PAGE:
When asked to produce documentation for the exhibits, Ms Susanne Blendulf, one of the curators, asked for time to find it as there were more than 40,000 items in the museum. Shortly afterwards she was handcuffed and led away. Mr Richard Henry, the other curator, was similarly handcuffed and arrested.

Major John Keene, a director with the museum for some 37 years, was in bed at home recovering from a retina replacement the previous day. When he heard of the raid on the museum, he went there to assist his colleagues. He was also handcuffed, arrested and locked in a police cell.

Major Dan Mashaba of the military police said he did not need warrants of arrest. Lt.-Col. Louis Kirstein, spokesman for the Department of Defence, denied that anybody was arrested.

Dr Pallo Jordan, then Minister of Arts and Culture, and the director-general of his department, Prof Itumelang Mosala, were at the scene during the raid. Mosala commented that they did not know what was going on and could not comment.

The three museum executives were locked up for the night.

Major Keene’s daughter Justine, 20, took his medication and eye drops to the police cells but was refused permission to administer these to him. When she explained that he could lose his eyesight, the military policeman in charge responded that it was not his problem.

  • After midnight, at about 1am on the 14th day of the month, permission was obtained for a doctor to examine Major Keene in his police cell. After the examination, the doctor arranged for an emergency operation to be performed on his patient.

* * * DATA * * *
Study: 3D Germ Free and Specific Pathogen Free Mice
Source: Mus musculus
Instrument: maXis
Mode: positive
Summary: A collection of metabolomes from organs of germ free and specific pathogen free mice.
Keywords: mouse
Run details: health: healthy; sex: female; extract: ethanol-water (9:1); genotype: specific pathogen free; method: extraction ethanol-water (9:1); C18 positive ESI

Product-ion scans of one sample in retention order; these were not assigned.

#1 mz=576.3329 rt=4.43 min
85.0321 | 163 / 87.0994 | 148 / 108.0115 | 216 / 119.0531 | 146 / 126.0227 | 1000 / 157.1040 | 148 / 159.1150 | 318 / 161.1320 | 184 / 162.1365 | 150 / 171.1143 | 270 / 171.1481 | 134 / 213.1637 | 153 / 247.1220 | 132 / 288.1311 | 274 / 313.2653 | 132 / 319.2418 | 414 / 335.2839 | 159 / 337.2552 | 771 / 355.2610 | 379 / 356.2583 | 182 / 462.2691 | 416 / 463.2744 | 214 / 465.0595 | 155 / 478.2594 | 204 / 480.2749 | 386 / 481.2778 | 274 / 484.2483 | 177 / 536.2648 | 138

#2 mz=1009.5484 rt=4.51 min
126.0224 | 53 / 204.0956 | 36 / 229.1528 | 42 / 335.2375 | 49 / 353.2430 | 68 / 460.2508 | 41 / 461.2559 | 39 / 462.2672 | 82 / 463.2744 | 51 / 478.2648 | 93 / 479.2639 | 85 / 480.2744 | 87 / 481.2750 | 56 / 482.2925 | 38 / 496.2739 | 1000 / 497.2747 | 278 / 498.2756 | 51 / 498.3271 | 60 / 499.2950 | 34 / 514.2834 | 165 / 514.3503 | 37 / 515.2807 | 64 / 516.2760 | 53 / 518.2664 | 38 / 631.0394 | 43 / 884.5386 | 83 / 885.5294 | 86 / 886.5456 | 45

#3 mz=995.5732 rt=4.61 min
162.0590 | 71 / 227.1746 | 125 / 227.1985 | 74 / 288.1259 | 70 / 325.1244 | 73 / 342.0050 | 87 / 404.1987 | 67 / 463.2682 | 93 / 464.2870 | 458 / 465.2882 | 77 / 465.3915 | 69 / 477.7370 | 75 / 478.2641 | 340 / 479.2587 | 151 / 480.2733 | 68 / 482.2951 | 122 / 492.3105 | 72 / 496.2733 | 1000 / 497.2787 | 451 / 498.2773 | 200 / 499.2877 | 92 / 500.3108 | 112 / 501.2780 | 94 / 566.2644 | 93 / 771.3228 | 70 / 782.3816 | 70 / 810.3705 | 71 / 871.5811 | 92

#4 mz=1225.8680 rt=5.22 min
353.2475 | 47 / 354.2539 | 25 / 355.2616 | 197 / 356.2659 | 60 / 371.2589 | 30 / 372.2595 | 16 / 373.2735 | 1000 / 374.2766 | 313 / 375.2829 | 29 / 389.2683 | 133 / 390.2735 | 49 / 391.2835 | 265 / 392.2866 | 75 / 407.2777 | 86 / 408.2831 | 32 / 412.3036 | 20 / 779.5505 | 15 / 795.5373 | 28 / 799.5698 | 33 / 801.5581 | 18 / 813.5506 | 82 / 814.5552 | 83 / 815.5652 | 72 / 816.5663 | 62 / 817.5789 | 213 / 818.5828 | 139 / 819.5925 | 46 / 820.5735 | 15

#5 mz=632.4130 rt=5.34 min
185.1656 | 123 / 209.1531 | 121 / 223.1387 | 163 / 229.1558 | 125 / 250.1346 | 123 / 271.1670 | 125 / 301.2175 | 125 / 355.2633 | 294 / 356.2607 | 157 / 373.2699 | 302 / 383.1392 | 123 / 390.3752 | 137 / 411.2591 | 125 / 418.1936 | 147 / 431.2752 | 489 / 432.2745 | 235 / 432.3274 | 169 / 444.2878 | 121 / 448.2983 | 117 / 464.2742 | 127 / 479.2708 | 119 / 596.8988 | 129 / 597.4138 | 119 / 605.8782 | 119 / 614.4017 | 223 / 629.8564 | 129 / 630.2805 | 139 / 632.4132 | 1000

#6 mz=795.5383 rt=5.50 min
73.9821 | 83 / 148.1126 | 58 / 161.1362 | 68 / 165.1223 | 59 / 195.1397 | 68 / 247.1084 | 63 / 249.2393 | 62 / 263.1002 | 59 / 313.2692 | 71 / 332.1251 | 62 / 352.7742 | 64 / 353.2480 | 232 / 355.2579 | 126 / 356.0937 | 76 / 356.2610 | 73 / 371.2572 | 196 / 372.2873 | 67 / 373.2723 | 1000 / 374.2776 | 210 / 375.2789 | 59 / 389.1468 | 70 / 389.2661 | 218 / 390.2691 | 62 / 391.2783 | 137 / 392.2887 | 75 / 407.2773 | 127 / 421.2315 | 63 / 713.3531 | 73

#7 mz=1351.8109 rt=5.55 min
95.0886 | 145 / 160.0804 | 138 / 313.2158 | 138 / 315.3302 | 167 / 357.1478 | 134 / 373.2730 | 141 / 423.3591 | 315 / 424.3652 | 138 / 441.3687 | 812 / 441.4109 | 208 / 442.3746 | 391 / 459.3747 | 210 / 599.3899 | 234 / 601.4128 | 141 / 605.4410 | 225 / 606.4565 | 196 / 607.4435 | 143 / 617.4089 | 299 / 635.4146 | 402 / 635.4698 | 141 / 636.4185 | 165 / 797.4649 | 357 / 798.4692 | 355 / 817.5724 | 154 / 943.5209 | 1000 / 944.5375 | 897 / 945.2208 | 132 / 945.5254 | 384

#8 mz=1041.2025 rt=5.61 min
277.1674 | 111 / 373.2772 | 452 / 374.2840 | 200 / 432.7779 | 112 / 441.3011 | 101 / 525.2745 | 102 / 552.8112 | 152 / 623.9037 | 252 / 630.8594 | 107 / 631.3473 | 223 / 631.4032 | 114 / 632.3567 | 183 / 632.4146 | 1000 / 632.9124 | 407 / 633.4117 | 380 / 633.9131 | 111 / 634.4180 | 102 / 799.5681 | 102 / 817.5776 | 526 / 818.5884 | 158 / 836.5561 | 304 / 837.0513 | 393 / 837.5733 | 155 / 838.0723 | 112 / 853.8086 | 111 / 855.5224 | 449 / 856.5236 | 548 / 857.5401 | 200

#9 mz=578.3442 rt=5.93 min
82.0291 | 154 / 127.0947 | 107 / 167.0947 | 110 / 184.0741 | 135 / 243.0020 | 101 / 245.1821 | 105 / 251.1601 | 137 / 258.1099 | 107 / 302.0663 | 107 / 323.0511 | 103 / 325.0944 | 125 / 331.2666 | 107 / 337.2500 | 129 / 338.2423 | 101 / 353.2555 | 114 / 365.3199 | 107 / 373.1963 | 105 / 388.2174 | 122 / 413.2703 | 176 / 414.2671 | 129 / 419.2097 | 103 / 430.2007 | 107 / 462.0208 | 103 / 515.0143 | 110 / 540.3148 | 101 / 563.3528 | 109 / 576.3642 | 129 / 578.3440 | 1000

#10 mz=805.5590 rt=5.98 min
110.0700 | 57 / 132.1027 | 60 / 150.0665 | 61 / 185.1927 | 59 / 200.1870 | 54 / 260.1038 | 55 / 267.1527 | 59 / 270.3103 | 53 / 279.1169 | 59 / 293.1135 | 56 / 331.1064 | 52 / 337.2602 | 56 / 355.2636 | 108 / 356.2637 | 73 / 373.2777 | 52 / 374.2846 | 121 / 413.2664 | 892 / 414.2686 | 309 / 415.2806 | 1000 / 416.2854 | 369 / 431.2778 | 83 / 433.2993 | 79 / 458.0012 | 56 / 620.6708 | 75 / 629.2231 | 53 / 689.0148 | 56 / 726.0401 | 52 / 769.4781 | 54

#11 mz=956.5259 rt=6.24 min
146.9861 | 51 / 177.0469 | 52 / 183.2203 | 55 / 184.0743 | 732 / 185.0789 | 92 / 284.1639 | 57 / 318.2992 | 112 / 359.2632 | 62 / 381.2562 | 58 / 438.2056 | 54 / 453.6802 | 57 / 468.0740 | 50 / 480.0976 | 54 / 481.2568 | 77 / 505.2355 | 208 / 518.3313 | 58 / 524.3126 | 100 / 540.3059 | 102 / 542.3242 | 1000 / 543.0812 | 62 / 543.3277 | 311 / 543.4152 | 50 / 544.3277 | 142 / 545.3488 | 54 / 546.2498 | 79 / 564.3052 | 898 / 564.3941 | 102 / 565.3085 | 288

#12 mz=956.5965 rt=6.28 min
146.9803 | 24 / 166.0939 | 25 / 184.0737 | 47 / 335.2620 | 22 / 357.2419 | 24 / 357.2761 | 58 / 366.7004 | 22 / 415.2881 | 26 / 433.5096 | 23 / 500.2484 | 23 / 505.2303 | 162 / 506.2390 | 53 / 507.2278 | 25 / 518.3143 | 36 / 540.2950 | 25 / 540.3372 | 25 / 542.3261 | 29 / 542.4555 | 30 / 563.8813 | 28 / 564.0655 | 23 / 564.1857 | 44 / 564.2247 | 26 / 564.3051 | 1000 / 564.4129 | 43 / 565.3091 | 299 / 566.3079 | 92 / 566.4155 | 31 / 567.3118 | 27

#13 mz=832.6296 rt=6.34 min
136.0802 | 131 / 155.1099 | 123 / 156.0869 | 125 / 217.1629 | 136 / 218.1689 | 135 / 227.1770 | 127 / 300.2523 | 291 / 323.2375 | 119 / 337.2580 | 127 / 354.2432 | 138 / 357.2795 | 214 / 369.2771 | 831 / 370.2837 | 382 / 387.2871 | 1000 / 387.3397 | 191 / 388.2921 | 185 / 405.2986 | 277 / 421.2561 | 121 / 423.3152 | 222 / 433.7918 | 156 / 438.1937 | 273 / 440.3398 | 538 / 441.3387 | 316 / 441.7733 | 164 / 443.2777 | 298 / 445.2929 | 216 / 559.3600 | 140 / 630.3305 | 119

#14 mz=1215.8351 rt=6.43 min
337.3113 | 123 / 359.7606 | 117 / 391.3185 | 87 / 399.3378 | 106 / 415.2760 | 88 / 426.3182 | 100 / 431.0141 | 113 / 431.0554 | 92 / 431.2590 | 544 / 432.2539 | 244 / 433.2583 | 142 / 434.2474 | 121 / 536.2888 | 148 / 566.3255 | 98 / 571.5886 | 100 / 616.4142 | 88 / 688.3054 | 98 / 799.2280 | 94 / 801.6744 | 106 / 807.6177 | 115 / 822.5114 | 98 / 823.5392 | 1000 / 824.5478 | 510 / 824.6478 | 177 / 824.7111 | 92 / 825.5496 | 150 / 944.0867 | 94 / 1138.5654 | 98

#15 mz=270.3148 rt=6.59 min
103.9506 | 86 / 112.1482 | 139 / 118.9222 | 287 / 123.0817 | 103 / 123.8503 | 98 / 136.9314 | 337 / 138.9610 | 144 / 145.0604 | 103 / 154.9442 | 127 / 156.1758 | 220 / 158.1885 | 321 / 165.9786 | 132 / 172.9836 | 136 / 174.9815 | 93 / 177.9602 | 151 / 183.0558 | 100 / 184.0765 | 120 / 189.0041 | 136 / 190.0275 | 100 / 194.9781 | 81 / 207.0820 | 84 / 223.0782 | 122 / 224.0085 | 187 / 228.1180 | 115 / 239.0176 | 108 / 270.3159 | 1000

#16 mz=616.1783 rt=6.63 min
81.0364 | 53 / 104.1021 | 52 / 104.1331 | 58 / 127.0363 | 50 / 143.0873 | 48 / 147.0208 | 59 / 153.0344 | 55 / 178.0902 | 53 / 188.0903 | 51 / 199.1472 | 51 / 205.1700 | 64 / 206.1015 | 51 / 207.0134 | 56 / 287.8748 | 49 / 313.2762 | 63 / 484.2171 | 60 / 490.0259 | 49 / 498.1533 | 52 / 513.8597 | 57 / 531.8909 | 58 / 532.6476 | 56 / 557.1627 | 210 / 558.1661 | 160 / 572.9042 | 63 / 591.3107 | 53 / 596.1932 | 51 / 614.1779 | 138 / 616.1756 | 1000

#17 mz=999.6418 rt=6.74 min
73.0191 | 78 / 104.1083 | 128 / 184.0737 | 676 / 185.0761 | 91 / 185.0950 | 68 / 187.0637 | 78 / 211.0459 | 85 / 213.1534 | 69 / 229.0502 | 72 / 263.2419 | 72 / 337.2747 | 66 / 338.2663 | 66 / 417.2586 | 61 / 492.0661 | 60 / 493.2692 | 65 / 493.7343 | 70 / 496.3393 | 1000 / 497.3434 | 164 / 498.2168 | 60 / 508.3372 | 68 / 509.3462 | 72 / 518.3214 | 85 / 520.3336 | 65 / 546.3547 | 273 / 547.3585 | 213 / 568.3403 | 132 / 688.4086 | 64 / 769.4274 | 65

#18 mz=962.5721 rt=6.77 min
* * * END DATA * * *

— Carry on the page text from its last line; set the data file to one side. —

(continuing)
Later in the morning Major Keene’s two colleagues were released from custody after the public prosecutor in the Johannesburg Magistrate’s Court refused to prosecute them.

Lt.-Col. Kirstein, on behalf of the Department of Defence, still insisted that nobody had been arrested.

By that time Major Keene was recovering in a Pretoria eye hospital from his emergency operation. He was kept under police guard.

The executive officer of the body responsible for the museum’s management, Mr Makgolo Makgolo, was puzzled by the events. “Everything in the museum belongs to the state. How can the state be guilty of the possession of stolen state property?” he asked.